In our system, the Glyco-DTE@MnO2 hybrid sensor undergoes decomposition when encountering the overexpressed intracellular GSH in HepG2 cell lines, following the recovery of the photoswitchable fluorescence signal regulated by Glyco-DTE. More importantly, the β-ᴅ-galactoside cell-targeting moiety linked with Glyco-DTE forms a glyco-array on the MnO2 nanosheets that not only enhances the water solubility but also the cell targetability of the hybrid system towards HepG2 cell lines [25,26]. Therefore, by simply incorporating the photochromic fluorescence reporter into GSH-responsive MnO2 nanosheets, a highly efficient photoswitchable hybrid biosensor is successfully presented with the demanded functionality for precise cell imaging.

Results and Discussion

Synthesis of dithienylethene fluorescence reporter (Glyco-DTE)

The synthesis of dithienylethene fluorescence reporter Glyco-DTE is shown in Scheme 2. The dithienylethene derivative 3 was prepared by Suzuki coupling of dithienylethene 1 with methyl 4-bromobenzoate followed by hydrolysis with lithium hydroxide. The naphthalimide fluorophore 6 was synthesized through bromide 4 according to reported methods [27]. Then, the photochromic fluorophore intermediate 7 was synthesized by coupling compounds 3 and 6 through amidation. The Glyco-DTE reporter was prepared by click reaction between compound 7 and acetylated β-ᴅ-galactoside, followed by deacetylation. Similarly, a control reporter 8o with a PEG chain instead of the galactoside targeting group was also prepared. The detailed synthetic procedures and characterizations are given in Supporting Information File 1.


Scheme 2: Synthetic route to dithienylethene fluorescence reporters Glyco-DTE and 8o. VcNa: sodium ascorbate.

Photochromic performances of Glyco-DTE

The photoswitching performances of Glyco-DTE (1 × 10−5 mol/L) were first measured in PBS buffer at room temperature. As shown in Figure 1A, a decreased absorption band at 327 nm and a subsequent appearance of a new band centered at 550 nm were observed upon irradiation of Glyco-DTE with UV light, which indicated a photocyclization or ring-closing process to form the ring-closed photoisomer [28]. The absorption band at 550 nm remained unchanged after 3 min of irradiation as the photostationary state (PSS) was reached. The absorption spectra of the ring-opened isomer could be fully recovered upon visible light irradiation (4 min), suggesting a photocycloreversion or ring-opening process from the ring-closed photoisomer to the original ring-opened photoisomer. The photo fatigue resistance of Glyco-DTE was then examined at 550 nm via an alternate irradiation with UV and visible light at room temperature. The ring-closing/opening cycles of Glyco-DTE could be repeated several times in buffer solution without obvious degradation (Figure 1B), demonstrating the robustness of Glyco-DTE.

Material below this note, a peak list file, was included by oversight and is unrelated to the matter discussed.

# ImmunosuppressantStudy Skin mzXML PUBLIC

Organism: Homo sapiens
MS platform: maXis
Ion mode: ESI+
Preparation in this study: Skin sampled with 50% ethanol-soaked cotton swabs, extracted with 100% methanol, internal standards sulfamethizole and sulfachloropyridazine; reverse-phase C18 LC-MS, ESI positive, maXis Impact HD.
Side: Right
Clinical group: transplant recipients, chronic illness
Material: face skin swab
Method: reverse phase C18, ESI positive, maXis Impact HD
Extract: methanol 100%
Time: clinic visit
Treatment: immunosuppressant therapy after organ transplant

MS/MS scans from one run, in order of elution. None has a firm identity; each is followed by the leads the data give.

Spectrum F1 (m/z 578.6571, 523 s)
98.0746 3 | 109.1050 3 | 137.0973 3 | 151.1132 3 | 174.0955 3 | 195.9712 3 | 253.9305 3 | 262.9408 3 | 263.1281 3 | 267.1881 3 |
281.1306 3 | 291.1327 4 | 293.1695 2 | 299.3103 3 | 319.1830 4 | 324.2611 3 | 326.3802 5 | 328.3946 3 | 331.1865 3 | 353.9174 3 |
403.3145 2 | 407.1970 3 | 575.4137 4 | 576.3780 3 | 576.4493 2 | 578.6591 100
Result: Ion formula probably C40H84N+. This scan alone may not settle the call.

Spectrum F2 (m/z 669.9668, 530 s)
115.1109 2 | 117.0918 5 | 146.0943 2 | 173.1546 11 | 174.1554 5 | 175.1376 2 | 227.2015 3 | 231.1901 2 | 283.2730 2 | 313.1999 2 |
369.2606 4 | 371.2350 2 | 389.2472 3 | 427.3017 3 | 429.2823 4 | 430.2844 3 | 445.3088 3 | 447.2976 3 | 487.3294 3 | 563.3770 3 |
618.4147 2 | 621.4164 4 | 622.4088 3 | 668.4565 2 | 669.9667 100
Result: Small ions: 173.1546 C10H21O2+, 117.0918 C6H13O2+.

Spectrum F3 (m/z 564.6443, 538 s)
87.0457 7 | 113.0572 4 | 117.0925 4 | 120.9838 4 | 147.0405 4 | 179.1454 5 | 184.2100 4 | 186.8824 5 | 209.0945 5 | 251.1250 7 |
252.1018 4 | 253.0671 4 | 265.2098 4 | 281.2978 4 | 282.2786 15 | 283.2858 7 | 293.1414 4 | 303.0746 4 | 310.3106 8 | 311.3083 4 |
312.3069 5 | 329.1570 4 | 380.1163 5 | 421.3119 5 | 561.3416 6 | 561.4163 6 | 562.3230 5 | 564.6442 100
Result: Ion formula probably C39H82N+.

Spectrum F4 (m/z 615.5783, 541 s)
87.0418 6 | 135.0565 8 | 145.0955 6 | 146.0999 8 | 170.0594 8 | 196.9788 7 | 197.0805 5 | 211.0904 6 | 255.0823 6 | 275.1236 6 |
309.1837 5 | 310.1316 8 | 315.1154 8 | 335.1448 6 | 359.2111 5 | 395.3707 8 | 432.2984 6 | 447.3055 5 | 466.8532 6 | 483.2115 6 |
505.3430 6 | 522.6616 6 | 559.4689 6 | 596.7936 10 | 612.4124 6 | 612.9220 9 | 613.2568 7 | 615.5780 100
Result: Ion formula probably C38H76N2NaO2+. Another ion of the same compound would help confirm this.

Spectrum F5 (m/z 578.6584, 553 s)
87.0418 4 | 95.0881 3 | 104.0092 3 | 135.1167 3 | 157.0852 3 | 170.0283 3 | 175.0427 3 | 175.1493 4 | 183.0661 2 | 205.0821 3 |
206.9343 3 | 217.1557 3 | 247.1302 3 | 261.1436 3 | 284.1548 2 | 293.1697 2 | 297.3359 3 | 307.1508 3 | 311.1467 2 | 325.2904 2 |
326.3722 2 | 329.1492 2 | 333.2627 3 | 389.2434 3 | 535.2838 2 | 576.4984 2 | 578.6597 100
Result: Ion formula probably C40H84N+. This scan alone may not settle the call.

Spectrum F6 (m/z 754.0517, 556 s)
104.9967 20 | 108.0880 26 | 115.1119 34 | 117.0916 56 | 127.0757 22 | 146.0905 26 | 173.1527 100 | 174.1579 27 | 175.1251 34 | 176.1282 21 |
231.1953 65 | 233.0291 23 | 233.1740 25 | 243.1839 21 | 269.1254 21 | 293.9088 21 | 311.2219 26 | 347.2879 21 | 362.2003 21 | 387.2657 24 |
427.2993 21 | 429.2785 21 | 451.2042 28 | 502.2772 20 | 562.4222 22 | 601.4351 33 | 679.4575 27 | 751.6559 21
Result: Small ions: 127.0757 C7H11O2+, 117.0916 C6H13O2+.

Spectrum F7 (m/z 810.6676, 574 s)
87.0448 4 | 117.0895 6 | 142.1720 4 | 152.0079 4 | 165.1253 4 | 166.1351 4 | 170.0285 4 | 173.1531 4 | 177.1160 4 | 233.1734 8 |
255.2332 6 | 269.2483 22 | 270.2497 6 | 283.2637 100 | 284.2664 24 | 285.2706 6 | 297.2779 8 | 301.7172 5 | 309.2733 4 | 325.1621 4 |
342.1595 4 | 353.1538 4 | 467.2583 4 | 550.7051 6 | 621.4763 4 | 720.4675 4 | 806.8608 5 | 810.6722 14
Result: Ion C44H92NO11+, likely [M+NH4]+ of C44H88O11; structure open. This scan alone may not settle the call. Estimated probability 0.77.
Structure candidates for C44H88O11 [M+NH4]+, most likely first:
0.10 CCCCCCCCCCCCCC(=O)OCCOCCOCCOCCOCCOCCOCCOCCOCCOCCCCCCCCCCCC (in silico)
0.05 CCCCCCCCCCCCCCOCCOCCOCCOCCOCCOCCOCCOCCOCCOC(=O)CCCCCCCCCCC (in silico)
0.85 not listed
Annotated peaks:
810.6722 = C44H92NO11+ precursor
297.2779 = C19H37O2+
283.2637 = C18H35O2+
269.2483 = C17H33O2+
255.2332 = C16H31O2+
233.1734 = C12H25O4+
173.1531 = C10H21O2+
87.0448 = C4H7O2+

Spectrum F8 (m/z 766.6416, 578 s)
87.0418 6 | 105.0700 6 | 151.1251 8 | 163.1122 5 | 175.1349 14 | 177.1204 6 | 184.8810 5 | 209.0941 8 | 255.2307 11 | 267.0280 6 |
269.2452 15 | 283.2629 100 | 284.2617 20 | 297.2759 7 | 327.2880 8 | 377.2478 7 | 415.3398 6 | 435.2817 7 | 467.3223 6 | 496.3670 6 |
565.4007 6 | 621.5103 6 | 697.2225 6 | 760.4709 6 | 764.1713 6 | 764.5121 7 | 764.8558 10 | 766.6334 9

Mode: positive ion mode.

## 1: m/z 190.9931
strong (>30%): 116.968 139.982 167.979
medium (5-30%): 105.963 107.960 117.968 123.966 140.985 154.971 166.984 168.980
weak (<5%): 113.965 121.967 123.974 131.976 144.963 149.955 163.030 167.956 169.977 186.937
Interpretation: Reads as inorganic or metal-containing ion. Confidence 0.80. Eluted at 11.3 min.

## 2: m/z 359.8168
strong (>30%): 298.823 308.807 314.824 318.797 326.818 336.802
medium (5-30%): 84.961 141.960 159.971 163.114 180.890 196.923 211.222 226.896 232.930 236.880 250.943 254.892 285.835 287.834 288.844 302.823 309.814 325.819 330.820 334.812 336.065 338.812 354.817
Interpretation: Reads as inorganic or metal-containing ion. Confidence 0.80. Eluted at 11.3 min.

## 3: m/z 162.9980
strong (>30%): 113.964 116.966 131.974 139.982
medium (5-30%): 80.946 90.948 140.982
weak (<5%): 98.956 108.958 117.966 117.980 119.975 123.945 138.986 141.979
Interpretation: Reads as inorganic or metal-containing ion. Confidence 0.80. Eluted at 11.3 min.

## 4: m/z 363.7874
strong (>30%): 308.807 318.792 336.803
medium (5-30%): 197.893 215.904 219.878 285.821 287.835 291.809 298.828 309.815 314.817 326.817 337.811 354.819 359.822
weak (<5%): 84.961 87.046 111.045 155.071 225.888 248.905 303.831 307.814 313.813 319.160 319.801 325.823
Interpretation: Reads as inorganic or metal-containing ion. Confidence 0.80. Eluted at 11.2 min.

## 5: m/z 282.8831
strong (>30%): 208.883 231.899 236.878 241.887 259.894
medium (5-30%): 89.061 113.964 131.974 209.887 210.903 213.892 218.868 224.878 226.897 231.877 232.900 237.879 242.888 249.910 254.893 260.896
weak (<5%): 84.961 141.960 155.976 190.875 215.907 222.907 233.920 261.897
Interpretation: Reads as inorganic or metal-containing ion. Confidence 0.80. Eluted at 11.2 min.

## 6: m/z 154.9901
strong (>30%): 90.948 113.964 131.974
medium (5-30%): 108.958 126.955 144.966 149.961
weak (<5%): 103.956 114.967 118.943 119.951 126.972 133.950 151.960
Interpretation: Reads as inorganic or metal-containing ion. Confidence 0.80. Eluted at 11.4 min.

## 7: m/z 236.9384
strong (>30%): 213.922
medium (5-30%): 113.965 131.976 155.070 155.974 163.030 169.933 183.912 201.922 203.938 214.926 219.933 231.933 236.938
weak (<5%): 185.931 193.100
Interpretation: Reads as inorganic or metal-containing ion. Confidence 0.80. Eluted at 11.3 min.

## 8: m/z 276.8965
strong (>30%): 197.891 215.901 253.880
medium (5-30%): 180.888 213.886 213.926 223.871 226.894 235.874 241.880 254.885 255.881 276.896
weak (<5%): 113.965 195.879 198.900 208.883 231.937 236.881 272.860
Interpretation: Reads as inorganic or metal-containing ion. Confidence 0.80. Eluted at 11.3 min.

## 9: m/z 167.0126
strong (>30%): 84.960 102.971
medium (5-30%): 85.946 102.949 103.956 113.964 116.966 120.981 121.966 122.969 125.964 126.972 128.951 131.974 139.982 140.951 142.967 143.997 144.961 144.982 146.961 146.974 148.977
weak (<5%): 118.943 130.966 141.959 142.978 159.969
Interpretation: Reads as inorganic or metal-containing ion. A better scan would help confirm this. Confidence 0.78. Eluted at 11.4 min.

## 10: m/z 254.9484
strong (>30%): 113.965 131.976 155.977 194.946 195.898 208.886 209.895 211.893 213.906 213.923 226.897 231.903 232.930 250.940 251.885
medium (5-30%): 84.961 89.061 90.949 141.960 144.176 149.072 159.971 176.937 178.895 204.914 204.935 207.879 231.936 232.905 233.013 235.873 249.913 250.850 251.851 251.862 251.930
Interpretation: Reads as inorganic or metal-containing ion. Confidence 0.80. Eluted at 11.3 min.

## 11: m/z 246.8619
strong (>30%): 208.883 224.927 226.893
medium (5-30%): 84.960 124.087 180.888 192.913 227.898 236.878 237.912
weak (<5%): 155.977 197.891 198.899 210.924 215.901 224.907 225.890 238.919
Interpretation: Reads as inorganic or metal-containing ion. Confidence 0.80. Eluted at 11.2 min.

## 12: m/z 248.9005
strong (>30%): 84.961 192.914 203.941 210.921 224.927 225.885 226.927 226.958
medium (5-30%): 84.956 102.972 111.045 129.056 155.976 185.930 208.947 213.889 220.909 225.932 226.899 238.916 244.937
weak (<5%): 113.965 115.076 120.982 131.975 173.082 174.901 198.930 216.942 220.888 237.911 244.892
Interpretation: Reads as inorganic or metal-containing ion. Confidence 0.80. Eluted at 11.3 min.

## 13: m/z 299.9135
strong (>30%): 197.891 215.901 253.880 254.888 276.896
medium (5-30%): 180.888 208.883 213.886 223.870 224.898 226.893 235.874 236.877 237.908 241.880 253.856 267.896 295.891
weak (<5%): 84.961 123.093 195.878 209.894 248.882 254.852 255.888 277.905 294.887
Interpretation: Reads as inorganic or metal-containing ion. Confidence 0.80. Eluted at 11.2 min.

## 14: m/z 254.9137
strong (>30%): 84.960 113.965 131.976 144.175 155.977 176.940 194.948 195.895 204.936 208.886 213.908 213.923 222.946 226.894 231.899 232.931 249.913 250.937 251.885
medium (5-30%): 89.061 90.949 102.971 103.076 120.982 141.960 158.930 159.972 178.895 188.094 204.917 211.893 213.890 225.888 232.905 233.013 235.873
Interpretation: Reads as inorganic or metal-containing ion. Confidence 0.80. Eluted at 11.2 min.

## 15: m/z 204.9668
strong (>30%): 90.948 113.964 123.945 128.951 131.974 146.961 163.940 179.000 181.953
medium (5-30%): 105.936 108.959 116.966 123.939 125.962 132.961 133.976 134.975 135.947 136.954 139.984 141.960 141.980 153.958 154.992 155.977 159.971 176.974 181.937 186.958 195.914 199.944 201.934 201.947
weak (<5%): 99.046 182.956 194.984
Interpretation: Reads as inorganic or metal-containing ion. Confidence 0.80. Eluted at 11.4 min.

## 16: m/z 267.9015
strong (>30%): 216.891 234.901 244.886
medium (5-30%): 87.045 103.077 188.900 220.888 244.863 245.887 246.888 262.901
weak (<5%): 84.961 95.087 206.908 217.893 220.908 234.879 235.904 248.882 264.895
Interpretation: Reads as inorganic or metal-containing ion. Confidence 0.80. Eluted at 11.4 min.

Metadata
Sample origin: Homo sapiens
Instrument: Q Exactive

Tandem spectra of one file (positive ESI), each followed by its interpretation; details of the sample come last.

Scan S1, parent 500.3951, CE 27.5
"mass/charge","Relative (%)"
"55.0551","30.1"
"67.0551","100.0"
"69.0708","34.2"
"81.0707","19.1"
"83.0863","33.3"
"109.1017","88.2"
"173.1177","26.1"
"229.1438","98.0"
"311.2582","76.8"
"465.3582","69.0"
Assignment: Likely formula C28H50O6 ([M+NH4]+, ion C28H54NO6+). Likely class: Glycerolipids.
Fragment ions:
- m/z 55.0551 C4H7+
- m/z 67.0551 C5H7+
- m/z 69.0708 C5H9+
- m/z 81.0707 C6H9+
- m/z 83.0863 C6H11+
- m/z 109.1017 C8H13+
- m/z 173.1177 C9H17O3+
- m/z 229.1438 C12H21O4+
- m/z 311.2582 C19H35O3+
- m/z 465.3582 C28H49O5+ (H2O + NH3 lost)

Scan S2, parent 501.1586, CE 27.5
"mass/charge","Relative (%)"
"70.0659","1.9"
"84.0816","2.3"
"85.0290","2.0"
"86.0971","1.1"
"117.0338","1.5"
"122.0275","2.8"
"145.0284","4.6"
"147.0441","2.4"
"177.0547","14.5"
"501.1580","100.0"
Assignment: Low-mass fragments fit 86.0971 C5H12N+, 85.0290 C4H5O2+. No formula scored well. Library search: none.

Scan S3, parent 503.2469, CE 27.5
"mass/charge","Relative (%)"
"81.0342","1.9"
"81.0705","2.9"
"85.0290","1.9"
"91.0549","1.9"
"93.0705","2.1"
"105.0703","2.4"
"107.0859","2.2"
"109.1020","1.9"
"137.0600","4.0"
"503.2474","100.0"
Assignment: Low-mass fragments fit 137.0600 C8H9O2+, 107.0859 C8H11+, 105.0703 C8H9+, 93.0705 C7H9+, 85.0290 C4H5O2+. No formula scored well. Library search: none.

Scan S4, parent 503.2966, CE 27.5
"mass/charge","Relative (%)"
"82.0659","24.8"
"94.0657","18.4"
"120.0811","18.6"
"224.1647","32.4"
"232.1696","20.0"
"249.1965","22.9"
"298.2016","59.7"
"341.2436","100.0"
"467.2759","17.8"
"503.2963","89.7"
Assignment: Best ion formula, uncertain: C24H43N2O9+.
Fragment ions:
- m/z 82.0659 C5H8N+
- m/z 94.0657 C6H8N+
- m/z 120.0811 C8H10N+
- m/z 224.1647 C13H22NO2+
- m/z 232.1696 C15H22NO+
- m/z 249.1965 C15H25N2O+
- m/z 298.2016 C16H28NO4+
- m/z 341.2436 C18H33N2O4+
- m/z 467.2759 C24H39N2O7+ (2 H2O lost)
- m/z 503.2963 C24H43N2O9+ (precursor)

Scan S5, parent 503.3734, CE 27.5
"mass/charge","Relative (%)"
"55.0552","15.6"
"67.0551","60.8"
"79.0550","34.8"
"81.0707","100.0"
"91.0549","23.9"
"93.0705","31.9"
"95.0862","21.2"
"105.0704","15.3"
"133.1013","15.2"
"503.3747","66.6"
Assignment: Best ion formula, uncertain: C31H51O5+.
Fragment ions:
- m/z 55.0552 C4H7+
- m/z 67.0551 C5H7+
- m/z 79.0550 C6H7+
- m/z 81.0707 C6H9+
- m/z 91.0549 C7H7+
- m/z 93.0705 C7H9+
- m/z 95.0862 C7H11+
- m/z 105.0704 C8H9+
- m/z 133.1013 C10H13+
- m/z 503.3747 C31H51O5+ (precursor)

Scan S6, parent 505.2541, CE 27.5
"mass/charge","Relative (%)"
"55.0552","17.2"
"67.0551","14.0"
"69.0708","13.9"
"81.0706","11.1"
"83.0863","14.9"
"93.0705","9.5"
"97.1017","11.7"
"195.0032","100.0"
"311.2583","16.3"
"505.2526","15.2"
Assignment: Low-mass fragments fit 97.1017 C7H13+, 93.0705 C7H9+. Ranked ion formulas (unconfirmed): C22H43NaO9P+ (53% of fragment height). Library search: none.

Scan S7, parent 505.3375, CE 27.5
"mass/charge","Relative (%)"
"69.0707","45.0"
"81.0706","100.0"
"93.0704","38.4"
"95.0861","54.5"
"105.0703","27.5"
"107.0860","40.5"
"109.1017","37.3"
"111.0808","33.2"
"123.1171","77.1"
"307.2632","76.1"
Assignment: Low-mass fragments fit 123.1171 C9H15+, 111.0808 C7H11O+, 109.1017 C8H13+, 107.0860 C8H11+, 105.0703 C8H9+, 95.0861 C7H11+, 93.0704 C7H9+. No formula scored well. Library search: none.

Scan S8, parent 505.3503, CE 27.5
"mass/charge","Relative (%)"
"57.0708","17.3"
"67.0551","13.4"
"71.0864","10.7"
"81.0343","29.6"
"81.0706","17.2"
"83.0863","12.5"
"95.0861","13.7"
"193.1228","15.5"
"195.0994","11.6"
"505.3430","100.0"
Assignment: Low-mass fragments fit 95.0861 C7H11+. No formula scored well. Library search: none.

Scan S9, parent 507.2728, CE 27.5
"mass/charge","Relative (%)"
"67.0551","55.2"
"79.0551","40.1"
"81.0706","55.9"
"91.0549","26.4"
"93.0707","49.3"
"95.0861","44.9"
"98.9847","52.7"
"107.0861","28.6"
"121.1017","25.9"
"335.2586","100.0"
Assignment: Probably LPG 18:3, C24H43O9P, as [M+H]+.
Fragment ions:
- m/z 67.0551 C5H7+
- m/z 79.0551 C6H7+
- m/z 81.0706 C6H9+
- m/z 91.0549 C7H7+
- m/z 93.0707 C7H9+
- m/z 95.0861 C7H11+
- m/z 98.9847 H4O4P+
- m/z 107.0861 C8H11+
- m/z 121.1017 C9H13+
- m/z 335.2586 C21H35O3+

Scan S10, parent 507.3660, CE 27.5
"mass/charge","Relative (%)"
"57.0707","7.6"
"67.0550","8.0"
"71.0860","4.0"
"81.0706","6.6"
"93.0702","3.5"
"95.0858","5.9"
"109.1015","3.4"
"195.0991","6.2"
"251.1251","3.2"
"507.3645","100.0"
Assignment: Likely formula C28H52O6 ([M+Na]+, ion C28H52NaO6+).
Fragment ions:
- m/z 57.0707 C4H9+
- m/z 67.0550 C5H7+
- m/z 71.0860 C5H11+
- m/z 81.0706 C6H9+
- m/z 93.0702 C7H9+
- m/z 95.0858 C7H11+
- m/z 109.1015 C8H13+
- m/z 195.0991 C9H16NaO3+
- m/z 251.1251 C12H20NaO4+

Figure 1: Absorption spectral changes (A), absorption fatigue resistance (B), emission spectral changes (C) and emission fatigue resistance (D) of reporter Glyco-DTE (1 × 10−5 mol/L) in PBS buffer (pH 7.4, 0.25‰ Triton X-100) upon alternating irradiation with UV (254 nm) and visible light (>500 nm). Emission spectra were produced upon excitation at 448 nm.

Figure 1C shows the photoswitching of emission spectra of Glyco-DTE (1 × 10−5 mol/L) in PBS buffer upon alternating UV and visible light irradiation at room temperature. Upon excitation with 448 nm light, the fluorescence emission peak of Glyco-DTE was observed at 535 nm (ΦF = 0.263, Table S1 in Supporting Information File 1). Owing to the good overlap between the emission band of the naphthalimide fluorophore and the absorption band of DTE closed isomer, the fluorescence was remarkably quenched to ca. 30% (ΦF = 0.085, Table S1 in Supporting Information File 1) through an efficient intramolecular fluorescence resonance energy transfer (FRET) mechanism [29,30] after the photocyclization of Glyco-DTE. The fluorescence was fully recovered by irradiation with visible light and the emission fatigue resistance was also examined and found to tolerate more than five switching cycles in PBS buffer (Figure 1D). Similar performances were also observed for control reporter 8o (Supporting Information File 1, Figure S1). The characteristic photoswitchable ON/OFF fluorescence signals as well as the robust fatigue resistance suggest the reporter designed here has great potential for photoswitchable fluorescence imaging in biological systems.

Fabrication of Glyco-DTE@MnO2 glycosheets

The fast and simple synthesis of 2D MnO2 nanosheets was performed according to reported procedures [31,32], in which the freshly prepared MnO2 from MnCl2·4H2O was washed and sonicated in ultrapure water. As shown in Figure 2A, the obtained MnO2 solution exhibited a wide band in the range of 300–1000 nm with a peak located at 375 nm, which is the characteristic absorption of 2D MnO2 nanosheets [21,33]. The broad and strong absorption makes the 2D MnO2 nanosheets a potential energy acceptor for the fluorophores which are stacked on the nanosheets plane, leading to the fluorescence quenching through FRET mechanism [32,34]. The transmission electron microscopy (TEM) image of the prepared product revealed obvious morphology of nanosheets which presented a large 2D and ultrathin plane with a diameter of ca. 200 nm (Figure 2B) [33,34].


Figure 2: (A) The absorbance spectrum and (B) high resolution TEM image of 2D MnO2 nanosheets (1 × 10−5 g/mL) in ultrapure water; (C) DLS and Zeta potential characterizations of 2D MnO2 photochromic glycosheet.